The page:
insurance companies. Figure 3 provides a high-level overview of the many systems needed for the federal marketplace and links to HealthCare.gov. Federal subsidies, in the form of tax credits, would reduce costs for applicants who were not eligible for insurance through an employer, Medicare (program for older Americans), or Medicaid (program for low-income Americans) (Radnofsky, 2013). The insurance marketplace system would exchange information with the IRS (Internal Revenue Service, to verify income and tax subsidies), Social Security system (to verify residency), and state-run Medicaid systems (to determine eligibility for these programs).

Healthcare.gov system needed to interface with 34 different Medicaid systems, each with different rules and specifications for enrollment eligibility. In the US each of 50 states had authority to operate the Medicaid health insurance program for residents and children living in poverty. Each state set different income levels and other criteria for eligibility and operated its own information systems. The situation became more complex when some states attempted to opt out of mandatory ‘Medicaid expansion.’ The US Supreme Court ruled this tactic unconstitu- tional in the 2012 case.

Applicants could not be denied coverage or charged higher premiums because of preexisting medical conditions, although older applicants, tobacco users, and families with three or more children would pay higher premiums. Insurance plans were to be offered in five tiers, and all plans were required to cover 10 ‘essential’ services. The least expensive plan, for applicants 30 years or younger and others who demonstrated financial hardship, would cover ‘catastrophic’ care, with low monthly costs but high deductibles and co-pays. Plans with higher monthly fees had lower co-pays and deductibles.

A recommender system was needed to guide applicants through the complex selection process to find insurance plans they were eligible for and to estimate monthly net costs, given federal subsidies. In public statements, President Obama was quoted as saying that the insurance recommender system was ‘real simple. It’s a website where you can compare and purchase affordable health-insurance plans, side by side, the same way you can shop for a plane ticket on Kayak’ (Mclean, 2013) (Kayak.com gathered information and compared prices for airfare, hotels, and other travel services) – setting the expectation for an online, real-time, easy-to-use comparison website.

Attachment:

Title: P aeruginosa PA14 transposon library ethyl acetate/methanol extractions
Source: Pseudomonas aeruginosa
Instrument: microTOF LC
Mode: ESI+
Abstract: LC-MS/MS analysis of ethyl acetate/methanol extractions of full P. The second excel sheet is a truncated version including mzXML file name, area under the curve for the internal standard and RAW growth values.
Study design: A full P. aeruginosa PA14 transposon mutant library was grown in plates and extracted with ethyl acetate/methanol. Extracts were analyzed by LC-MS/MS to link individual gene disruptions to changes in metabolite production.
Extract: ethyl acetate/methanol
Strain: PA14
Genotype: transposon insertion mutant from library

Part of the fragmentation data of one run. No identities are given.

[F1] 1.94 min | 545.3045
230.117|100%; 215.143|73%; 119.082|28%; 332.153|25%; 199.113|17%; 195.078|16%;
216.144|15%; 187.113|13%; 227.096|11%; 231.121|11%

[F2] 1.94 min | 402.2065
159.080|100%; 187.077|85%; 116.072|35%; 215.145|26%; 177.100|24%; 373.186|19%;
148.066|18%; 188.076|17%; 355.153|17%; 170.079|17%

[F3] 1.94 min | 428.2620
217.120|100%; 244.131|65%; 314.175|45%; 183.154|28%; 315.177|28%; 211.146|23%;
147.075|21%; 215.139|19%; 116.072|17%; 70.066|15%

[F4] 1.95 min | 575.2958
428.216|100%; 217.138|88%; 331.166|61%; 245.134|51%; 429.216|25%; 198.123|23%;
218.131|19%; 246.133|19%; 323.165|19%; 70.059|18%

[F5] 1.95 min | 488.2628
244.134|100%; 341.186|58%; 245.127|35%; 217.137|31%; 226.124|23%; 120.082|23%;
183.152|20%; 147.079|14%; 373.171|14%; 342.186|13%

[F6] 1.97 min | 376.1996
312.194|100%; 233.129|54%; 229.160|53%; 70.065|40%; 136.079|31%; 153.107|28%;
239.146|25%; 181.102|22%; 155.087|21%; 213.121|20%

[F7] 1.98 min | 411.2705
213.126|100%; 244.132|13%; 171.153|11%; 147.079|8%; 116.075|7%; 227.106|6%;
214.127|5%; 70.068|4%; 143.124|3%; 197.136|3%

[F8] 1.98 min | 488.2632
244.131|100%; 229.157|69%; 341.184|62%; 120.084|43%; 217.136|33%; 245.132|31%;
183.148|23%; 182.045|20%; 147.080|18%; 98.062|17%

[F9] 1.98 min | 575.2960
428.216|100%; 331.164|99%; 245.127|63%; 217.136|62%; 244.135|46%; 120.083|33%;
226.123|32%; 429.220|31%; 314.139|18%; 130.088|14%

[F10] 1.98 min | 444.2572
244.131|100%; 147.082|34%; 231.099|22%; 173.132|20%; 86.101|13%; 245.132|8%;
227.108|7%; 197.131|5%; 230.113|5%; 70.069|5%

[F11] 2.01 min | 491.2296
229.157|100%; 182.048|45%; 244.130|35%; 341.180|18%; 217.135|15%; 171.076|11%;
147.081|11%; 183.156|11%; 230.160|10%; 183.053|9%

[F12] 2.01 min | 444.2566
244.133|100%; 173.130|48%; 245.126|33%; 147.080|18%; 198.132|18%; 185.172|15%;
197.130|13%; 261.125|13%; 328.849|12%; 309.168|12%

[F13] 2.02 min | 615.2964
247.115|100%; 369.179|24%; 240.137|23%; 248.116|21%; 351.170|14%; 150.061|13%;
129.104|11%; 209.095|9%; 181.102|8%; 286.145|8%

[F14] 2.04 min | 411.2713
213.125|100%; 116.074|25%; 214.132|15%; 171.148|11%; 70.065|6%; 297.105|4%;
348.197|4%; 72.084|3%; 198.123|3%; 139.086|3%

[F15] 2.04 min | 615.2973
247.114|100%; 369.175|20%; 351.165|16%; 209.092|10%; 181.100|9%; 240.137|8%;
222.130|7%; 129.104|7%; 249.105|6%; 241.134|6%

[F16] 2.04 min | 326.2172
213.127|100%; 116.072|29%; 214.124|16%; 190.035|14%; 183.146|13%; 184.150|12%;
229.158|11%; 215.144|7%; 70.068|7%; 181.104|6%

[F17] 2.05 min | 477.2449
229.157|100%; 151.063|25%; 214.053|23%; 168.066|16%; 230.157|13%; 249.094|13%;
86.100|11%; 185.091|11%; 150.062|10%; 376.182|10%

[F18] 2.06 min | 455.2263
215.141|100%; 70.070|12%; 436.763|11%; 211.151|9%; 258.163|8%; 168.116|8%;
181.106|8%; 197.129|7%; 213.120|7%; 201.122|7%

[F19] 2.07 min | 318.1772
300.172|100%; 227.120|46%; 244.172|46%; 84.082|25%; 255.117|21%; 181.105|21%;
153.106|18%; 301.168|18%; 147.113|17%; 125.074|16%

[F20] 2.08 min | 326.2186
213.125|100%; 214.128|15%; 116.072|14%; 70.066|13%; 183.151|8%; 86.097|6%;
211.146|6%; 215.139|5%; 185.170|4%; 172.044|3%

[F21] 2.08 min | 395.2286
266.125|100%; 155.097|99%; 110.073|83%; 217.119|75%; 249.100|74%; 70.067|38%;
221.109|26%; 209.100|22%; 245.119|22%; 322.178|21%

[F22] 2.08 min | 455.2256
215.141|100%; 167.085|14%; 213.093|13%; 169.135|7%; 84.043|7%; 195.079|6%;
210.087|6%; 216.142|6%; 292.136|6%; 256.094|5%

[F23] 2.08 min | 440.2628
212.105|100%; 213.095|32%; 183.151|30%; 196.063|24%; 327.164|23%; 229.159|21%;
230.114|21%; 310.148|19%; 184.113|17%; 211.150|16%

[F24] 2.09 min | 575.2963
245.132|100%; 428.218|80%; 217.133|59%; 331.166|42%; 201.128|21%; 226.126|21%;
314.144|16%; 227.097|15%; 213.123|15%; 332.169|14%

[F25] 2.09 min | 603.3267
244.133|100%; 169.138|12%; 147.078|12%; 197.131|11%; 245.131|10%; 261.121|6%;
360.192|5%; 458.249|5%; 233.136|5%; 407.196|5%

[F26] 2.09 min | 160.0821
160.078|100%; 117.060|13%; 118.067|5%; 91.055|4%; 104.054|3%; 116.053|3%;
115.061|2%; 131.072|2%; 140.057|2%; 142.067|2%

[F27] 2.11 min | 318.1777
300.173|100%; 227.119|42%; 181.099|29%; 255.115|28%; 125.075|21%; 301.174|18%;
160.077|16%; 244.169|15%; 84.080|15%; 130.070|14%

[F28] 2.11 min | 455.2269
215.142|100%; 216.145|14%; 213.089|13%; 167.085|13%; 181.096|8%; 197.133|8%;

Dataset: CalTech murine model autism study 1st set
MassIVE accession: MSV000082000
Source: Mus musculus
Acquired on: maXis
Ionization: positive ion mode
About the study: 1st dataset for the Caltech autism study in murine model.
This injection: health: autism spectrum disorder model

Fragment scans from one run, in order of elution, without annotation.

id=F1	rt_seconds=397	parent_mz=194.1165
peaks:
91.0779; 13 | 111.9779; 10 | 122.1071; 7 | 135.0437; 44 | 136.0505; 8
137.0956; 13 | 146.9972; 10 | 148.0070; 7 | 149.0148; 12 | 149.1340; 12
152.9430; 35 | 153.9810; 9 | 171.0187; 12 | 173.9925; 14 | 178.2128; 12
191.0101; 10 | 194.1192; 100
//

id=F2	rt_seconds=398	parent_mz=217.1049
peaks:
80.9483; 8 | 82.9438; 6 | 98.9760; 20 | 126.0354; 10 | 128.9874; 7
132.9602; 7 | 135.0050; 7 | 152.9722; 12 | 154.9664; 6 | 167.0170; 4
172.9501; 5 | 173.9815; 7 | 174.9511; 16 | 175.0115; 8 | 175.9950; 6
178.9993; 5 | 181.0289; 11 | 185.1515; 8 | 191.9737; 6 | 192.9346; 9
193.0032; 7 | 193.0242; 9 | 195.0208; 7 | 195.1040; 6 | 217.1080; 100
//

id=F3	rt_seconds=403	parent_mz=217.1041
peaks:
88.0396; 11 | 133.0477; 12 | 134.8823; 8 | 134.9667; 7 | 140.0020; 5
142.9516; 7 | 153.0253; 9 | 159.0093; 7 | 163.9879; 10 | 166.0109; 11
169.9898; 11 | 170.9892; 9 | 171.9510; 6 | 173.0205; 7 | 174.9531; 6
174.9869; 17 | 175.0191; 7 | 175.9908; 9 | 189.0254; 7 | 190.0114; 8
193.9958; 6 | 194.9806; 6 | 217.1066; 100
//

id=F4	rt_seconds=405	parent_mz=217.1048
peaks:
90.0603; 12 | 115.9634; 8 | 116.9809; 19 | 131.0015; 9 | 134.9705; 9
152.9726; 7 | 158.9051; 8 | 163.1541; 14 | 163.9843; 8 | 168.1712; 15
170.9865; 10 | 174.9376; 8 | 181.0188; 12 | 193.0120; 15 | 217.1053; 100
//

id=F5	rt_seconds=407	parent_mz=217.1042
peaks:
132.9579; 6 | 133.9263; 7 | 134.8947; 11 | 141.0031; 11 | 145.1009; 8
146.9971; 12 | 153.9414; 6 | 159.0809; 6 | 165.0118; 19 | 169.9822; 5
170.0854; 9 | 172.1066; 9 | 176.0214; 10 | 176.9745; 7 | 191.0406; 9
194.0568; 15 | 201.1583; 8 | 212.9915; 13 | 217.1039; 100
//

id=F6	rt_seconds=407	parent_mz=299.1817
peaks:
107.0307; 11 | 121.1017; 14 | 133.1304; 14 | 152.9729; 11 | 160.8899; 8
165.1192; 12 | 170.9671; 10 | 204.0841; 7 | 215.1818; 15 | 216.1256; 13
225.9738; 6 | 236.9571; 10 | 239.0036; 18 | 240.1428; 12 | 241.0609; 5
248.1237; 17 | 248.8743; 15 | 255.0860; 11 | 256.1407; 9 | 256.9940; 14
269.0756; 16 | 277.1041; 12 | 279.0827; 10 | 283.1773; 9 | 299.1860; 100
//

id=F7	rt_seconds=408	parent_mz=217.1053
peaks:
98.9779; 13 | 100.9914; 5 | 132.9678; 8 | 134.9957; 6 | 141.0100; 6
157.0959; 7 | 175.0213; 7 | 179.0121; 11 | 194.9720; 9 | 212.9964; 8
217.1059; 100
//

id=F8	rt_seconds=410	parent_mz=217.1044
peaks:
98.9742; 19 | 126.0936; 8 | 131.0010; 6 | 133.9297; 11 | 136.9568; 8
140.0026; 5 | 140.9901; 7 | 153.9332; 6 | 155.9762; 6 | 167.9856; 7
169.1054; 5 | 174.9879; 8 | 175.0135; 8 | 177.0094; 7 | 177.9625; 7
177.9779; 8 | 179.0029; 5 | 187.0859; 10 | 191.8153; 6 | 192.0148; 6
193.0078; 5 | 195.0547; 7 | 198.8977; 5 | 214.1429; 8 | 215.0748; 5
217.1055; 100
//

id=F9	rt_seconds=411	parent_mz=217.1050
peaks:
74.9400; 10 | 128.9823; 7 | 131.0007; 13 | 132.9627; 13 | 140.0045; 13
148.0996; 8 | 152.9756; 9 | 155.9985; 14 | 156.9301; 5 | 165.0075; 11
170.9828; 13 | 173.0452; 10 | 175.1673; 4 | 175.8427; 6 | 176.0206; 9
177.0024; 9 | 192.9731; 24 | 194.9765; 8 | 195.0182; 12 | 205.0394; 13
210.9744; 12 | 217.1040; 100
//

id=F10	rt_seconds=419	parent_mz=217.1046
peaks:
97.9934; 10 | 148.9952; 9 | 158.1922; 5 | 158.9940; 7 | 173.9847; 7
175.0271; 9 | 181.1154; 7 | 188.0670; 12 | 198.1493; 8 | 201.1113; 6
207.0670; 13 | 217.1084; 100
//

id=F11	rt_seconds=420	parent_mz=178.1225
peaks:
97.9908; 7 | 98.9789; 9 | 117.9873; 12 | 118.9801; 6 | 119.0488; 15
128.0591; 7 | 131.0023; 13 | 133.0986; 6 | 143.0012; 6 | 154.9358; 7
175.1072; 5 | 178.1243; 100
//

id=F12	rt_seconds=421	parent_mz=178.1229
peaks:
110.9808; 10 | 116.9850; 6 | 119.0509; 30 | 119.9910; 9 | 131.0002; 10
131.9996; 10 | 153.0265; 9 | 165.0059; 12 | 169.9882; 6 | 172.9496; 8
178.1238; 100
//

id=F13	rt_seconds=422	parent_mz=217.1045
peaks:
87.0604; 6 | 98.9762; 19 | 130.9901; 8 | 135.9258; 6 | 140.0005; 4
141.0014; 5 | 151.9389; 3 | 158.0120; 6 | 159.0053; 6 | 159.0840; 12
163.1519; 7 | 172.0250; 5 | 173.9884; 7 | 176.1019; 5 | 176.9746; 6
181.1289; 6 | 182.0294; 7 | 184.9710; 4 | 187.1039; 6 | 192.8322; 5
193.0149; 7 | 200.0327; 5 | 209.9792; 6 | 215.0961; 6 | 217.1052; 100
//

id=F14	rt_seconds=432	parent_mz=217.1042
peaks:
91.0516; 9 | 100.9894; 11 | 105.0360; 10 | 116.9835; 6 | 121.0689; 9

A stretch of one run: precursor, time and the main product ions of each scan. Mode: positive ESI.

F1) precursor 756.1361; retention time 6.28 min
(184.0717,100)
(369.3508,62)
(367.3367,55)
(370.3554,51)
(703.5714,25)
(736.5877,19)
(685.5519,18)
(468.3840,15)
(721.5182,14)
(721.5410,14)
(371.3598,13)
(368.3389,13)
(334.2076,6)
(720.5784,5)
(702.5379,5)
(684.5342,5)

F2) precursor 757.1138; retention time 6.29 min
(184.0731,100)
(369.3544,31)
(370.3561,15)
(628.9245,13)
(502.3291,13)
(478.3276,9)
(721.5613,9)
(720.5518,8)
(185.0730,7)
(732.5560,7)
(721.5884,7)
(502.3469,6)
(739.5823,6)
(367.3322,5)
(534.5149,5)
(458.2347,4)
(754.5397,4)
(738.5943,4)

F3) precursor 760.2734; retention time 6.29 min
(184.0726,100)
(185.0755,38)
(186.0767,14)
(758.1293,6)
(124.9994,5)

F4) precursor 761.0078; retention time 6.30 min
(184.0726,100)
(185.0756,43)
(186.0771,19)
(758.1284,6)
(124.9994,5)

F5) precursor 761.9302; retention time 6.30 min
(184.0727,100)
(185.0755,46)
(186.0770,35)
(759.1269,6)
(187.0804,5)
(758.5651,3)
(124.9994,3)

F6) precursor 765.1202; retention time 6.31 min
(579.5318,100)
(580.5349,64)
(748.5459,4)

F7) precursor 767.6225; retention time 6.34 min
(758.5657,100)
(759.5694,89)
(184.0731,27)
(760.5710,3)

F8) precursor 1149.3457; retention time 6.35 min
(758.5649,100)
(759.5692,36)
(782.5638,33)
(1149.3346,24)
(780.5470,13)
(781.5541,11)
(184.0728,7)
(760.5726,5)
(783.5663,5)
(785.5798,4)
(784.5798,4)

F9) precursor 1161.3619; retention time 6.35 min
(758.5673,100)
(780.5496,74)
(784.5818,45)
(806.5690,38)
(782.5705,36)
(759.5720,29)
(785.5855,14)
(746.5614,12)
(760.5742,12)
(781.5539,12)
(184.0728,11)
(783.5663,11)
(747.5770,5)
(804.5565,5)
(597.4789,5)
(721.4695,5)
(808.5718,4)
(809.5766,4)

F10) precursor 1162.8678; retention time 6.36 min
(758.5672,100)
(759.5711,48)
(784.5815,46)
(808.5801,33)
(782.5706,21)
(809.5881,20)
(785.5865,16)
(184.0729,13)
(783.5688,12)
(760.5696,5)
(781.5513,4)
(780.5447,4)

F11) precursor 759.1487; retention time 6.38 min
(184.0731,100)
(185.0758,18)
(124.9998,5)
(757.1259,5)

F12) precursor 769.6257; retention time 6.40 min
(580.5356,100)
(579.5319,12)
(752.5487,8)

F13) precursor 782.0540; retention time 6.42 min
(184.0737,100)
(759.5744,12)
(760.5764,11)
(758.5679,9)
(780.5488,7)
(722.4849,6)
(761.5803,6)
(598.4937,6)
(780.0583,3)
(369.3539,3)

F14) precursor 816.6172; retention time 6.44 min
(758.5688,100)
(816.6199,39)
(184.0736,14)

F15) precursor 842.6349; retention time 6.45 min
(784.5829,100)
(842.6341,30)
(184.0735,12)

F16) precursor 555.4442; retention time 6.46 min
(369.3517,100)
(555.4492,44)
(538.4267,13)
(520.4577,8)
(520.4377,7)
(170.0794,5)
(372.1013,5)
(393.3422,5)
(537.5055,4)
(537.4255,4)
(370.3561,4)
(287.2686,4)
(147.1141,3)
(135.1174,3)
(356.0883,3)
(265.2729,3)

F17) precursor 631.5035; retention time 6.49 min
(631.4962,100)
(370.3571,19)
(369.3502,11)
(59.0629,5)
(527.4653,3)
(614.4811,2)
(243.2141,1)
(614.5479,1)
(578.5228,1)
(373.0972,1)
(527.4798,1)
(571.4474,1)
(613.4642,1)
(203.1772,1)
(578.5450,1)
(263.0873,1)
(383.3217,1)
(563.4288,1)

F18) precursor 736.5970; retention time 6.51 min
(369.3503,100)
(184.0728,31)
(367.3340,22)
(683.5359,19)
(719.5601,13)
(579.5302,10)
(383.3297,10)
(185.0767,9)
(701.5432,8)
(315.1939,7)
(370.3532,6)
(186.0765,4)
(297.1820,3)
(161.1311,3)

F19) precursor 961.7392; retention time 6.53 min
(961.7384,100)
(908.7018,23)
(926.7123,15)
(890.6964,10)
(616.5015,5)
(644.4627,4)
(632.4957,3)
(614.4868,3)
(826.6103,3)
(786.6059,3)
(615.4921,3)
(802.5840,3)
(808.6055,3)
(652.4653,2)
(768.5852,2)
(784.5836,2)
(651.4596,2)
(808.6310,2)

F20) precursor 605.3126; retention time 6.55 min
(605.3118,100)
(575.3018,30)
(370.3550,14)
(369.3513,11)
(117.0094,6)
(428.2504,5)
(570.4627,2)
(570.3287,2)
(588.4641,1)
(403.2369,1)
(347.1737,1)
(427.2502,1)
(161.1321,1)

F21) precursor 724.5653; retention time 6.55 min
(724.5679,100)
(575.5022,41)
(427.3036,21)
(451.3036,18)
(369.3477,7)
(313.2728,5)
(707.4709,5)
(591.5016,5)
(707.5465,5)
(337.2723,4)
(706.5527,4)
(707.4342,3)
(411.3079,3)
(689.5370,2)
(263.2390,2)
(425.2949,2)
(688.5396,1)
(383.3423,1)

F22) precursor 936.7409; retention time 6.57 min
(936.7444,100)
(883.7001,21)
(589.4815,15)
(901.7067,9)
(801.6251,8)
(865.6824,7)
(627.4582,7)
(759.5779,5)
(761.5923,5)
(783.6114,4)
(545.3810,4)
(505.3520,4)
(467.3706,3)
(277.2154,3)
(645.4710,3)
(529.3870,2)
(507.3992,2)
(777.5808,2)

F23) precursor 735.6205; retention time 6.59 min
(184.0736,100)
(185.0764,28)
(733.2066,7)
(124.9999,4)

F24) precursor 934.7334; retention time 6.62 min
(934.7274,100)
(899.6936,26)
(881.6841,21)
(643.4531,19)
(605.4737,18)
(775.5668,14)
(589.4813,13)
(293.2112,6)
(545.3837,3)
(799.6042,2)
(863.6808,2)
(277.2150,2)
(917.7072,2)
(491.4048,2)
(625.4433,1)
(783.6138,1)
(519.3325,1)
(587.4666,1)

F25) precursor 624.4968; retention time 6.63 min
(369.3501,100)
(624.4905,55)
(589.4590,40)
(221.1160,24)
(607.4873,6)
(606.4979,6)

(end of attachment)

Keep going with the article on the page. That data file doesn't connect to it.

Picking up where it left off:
In some regions, many insurance companies offered plans under the Act, but in other regions only one company offered a qualified insurance plan. Once an applicant completed the enrollment process, his or her data had to be transferred to the chosen insurance company’s information system to activate the insurance policy. The insurer would then send an invoice to the subscriber, and the marketplace would notify the IRS.

Data exchange with these established systems would be handled by the federally developed Data Hub, which would store and share data gathered from many sources. State-run marketplaces needed to securely exchange data in real time, to verify eligibility (with Social Security and Immigration) and income (with IRS information systems), using the Data Hub. Serving 34 states, the federal marketplace would use data stored in the Hub for three main functions: consumer eligibility and enrollment, insurance plan management, and financial management (payments to insurance companies, with adjustments for subsidies and other functions).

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The front-end – the HealthCare.gov website – connected to the Data Hub and various software applications necessary for consumers to compare coverage and premiums of qualified health plans (QHPs), confirm their eligibility to enroll in a QHP and to receive a subsidy, apply for a specific insurance plan, and receive confirmation of enrollment. An example of back-end software (not directly visible to consumers, but accessible via HealthCare.gov) was the Enterprise Identity Management System. This system would confirm a consu- mer’s identity and resolve discrepancies (by, e.g., identifying other applicants giving the same name or Social Security Number, which would give rise to an error message and instructions on how to resolve the problem).

Figure 4 shows the planned schedule of project deliverables to develop and implement the necessary systems before the start of enrollment on 1 October 2013 (for 2014 coverage) (United States Senate Committee on Finance, 2013). End-to- end full-system testing was scheduled for July 2013. Opening enrollment by 1 October would allow consumers time